Crazy-yet-legal constructs (was: Re: LIFO languages (was Re: "Theory informs practice" - OK?))
|From:||Simon Richard Clarkstone <simon.clarkstone@...>|
|Date:||Sunday, November 23, 2008, 16:18|
Yahya Abdal-Aziz wrote:
> On Sun, 16 Nov 2008, Jörg Rhiemeier wrote:
>>> Quoting Lars Finsen:
>>> Does anyone ever use those registers of German in real-time
>>> conversation, however?
>> Not much at least. Complicated nested sentences are a matter of
>> written language almost exclusively, and spoken German avoids
>> such hairy constructions. Nobody ever *speaks* sentences like:
>> Wer denjenigen, der den Wegweiser, der an der Brücke, die über
>> den Bach, der von Ahausen nach Bettelheim fließt, führt, steht,
>> umgeworfen hat, anzeigt, erhält 500 Mark Belohnung.
> It's the kind of thing one might almost expect to be written (in very
> small writing) on the signpost itself ...
> In English, approximately:
> Whosoever reports whomever has upset the signpost, which
> stands at the bridge, which leads over the brook which flows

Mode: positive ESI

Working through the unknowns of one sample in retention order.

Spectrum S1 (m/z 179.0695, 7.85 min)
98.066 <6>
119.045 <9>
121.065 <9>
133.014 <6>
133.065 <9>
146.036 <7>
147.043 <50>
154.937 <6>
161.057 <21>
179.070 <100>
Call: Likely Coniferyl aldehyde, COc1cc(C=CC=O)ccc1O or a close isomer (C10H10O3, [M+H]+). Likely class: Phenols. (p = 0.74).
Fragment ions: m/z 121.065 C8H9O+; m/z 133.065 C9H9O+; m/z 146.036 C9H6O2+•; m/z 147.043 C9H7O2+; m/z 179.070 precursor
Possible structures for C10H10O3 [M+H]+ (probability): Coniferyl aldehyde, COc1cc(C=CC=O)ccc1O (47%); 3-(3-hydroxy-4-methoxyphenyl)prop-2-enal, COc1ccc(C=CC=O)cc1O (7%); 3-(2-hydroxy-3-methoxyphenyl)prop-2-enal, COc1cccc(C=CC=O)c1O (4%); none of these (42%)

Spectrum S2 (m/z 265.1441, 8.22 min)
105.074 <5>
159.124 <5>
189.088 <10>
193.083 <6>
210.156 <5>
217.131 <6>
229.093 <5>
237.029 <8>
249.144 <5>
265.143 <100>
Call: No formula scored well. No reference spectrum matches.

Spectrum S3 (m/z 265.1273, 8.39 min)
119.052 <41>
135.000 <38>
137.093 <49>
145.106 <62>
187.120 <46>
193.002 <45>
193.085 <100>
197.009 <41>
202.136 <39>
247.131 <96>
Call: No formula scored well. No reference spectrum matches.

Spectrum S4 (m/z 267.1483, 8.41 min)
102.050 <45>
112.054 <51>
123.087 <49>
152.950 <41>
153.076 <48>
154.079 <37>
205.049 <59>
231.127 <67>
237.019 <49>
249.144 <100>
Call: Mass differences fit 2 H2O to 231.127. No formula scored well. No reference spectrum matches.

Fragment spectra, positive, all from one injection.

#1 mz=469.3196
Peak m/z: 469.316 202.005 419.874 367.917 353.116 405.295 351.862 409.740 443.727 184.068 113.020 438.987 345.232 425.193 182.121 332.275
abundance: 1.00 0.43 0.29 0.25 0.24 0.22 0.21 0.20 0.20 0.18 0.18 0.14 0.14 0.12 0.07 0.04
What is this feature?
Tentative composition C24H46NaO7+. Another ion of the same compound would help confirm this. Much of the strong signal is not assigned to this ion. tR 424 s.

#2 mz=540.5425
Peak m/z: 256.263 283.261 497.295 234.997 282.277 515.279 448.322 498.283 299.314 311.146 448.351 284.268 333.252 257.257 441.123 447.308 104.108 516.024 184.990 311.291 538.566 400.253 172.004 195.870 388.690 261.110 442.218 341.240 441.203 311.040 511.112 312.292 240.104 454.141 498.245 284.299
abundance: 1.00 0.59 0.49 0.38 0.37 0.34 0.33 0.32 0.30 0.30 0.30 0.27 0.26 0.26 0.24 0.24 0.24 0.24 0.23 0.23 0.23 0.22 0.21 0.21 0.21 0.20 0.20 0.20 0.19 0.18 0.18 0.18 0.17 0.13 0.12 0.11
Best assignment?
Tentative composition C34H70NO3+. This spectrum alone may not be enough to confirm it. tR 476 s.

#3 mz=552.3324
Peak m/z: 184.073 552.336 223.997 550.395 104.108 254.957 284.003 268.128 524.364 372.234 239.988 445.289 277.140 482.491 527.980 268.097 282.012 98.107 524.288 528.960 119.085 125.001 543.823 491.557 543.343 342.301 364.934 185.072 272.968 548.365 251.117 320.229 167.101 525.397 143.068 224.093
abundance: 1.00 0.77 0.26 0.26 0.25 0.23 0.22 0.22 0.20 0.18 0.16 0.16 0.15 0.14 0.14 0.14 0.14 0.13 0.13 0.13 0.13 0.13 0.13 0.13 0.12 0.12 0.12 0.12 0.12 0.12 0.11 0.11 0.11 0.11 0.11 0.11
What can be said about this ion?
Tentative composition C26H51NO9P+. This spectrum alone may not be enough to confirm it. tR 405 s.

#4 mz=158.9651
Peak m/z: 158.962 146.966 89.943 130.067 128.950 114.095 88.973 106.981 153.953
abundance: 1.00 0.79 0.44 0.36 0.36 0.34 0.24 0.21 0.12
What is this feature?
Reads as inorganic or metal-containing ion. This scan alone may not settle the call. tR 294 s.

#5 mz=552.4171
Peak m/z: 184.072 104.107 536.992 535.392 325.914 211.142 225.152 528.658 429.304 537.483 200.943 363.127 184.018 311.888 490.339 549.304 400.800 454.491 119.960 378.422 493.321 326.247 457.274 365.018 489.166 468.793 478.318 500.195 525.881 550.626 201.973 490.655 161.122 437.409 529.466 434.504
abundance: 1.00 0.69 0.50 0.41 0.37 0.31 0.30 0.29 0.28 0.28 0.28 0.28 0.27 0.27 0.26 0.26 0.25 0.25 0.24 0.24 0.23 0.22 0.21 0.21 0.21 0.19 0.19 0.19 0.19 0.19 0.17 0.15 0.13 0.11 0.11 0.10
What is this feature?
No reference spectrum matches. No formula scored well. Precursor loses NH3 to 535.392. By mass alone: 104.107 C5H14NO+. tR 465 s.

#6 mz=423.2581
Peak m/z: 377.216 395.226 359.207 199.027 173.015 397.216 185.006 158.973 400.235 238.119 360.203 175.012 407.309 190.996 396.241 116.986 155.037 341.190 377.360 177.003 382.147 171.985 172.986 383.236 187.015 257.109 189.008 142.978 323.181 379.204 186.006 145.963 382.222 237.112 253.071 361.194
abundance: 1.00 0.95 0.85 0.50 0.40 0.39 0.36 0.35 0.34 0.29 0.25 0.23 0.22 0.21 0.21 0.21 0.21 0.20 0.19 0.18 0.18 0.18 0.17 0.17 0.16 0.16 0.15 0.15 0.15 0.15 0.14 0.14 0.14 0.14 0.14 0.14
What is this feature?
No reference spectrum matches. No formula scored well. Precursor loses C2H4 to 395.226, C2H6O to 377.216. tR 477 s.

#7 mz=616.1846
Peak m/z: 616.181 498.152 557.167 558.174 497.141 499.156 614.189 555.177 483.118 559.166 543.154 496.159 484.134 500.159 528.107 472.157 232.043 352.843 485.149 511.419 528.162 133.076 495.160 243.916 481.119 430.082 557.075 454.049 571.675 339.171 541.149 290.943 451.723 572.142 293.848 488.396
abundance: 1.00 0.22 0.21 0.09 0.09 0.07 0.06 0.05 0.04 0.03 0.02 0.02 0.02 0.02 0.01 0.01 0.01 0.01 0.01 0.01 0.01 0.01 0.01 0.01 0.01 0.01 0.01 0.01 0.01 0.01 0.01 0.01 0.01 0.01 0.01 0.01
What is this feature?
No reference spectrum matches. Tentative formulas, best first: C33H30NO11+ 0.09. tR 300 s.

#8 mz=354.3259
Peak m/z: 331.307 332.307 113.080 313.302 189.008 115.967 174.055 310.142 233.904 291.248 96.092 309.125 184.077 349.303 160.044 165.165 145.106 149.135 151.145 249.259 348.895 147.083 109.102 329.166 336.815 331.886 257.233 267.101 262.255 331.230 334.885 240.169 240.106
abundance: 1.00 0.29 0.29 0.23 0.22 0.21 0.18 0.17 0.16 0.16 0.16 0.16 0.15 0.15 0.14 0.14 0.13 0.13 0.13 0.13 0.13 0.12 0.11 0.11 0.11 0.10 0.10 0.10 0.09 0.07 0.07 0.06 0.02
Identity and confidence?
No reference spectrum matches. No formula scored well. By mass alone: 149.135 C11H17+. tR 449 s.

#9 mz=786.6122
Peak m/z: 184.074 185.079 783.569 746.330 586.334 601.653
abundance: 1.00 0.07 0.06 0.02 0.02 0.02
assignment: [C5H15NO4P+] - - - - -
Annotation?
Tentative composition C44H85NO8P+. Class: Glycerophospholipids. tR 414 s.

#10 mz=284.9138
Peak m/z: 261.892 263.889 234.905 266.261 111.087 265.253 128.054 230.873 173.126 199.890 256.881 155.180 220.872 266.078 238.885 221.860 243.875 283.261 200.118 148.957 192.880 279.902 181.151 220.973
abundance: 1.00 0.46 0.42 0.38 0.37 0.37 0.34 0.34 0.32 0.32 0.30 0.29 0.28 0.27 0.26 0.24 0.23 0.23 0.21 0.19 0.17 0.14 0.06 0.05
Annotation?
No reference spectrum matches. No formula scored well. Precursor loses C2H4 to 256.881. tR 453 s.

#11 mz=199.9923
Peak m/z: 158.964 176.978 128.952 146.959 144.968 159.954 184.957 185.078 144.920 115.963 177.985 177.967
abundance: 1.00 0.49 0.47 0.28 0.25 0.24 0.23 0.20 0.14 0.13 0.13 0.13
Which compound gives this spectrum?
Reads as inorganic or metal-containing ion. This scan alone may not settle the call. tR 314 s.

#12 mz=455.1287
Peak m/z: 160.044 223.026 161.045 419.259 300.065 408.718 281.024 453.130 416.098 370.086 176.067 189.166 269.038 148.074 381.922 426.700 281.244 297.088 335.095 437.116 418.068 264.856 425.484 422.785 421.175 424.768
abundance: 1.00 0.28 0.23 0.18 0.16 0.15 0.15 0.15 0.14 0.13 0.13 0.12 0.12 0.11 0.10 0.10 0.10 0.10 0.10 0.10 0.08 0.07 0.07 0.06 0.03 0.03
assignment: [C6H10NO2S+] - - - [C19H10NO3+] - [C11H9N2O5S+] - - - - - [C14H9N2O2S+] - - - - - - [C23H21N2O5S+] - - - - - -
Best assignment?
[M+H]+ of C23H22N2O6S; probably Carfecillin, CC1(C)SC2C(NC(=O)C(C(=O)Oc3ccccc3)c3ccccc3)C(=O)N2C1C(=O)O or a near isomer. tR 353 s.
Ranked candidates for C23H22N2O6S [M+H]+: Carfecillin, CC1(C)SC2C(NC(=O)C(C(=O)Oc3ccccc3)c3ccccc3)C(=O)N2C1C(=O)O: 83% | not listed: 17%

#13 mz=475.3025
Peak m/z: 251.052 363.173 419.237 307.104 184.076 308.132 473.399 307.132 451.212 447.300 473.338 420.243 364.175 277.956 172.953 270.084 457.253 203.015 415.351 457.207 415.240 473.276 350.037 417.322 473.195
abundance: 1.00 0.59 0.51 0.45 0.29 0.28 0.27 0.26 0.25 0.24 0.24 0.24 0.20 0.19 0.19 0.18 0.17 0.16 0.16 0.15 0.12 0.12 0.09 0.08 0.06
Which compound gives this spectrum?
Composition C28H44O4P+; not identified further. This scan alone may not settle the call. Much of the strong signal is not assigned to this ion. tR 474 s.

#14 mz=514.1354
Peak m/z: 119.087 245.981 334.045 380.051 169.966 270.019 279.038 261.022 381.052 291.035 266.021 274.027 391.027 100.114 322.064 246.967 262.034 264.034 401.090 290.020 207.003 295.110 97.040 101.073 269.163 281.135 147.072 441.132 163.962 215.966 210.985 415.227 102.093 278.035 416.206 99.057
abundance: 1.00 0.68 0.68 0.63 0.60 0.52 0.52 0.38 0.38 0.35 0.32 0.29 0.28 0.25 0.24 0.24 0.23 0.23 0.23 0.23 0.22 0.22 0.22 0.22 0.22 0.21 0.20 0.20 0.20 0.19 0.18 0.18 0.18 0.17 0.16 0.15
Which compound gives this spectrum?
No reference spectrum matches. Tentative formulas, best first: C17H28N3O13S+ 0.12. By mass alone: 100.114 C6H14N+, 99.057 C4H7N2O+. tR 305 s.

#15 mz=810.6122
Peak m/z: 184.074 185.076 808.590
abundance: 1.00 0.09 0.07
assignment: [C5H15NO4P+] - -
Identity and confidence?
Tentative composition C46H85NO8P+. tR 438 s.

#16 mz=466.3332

> from Ahausen to Bettelheim, [shall] receive a reward of 500 DM.
> And it _exactly_ the kind of thing my peers me, their professors
> in Germany when lectures giving, do would, told - only very much
> tamer, is. Indeed, the best "performances" by these Old Masters
> of the stacked verb, their audiences on the edges of their seats,
> in awful suspense for upwards of *half an hour* whilst for the final
> cascade of verbs, which finally of the many hundreds of words
> that them preceded, sense make would, waiting, riveted, sitting,
> have would. That, not a bad feat for a university lecturer, whose
> students else, just for the opportunity at the end of the lecture to
> leave, waiting, to doze off be likely would, is! The relief of that last
> word hearing and all the pieces together slotting, just imagine ...
> Maybe they did it to strengthen their students' memories? Or to
> show off? Or (like the programmer in the old joke) "just because
> they could"?
> Oh, all right, I'll cop it sweet - I *was* that programmer.
The same thing can be done with English infixing.
However, this also reminds me of the story of two men (Smith and Jones)
who had disagreed (after coming out of an exam) on whether "had had" or
"had" was the correct expression of tense in a certain answer. Smith
while Jones had had had had had had had had had had been the correct answer.
Sorry, I'll repeat that with punctuation: Smith, while Jones had had
"had had", had had "had"; "had had" had been the correct answer.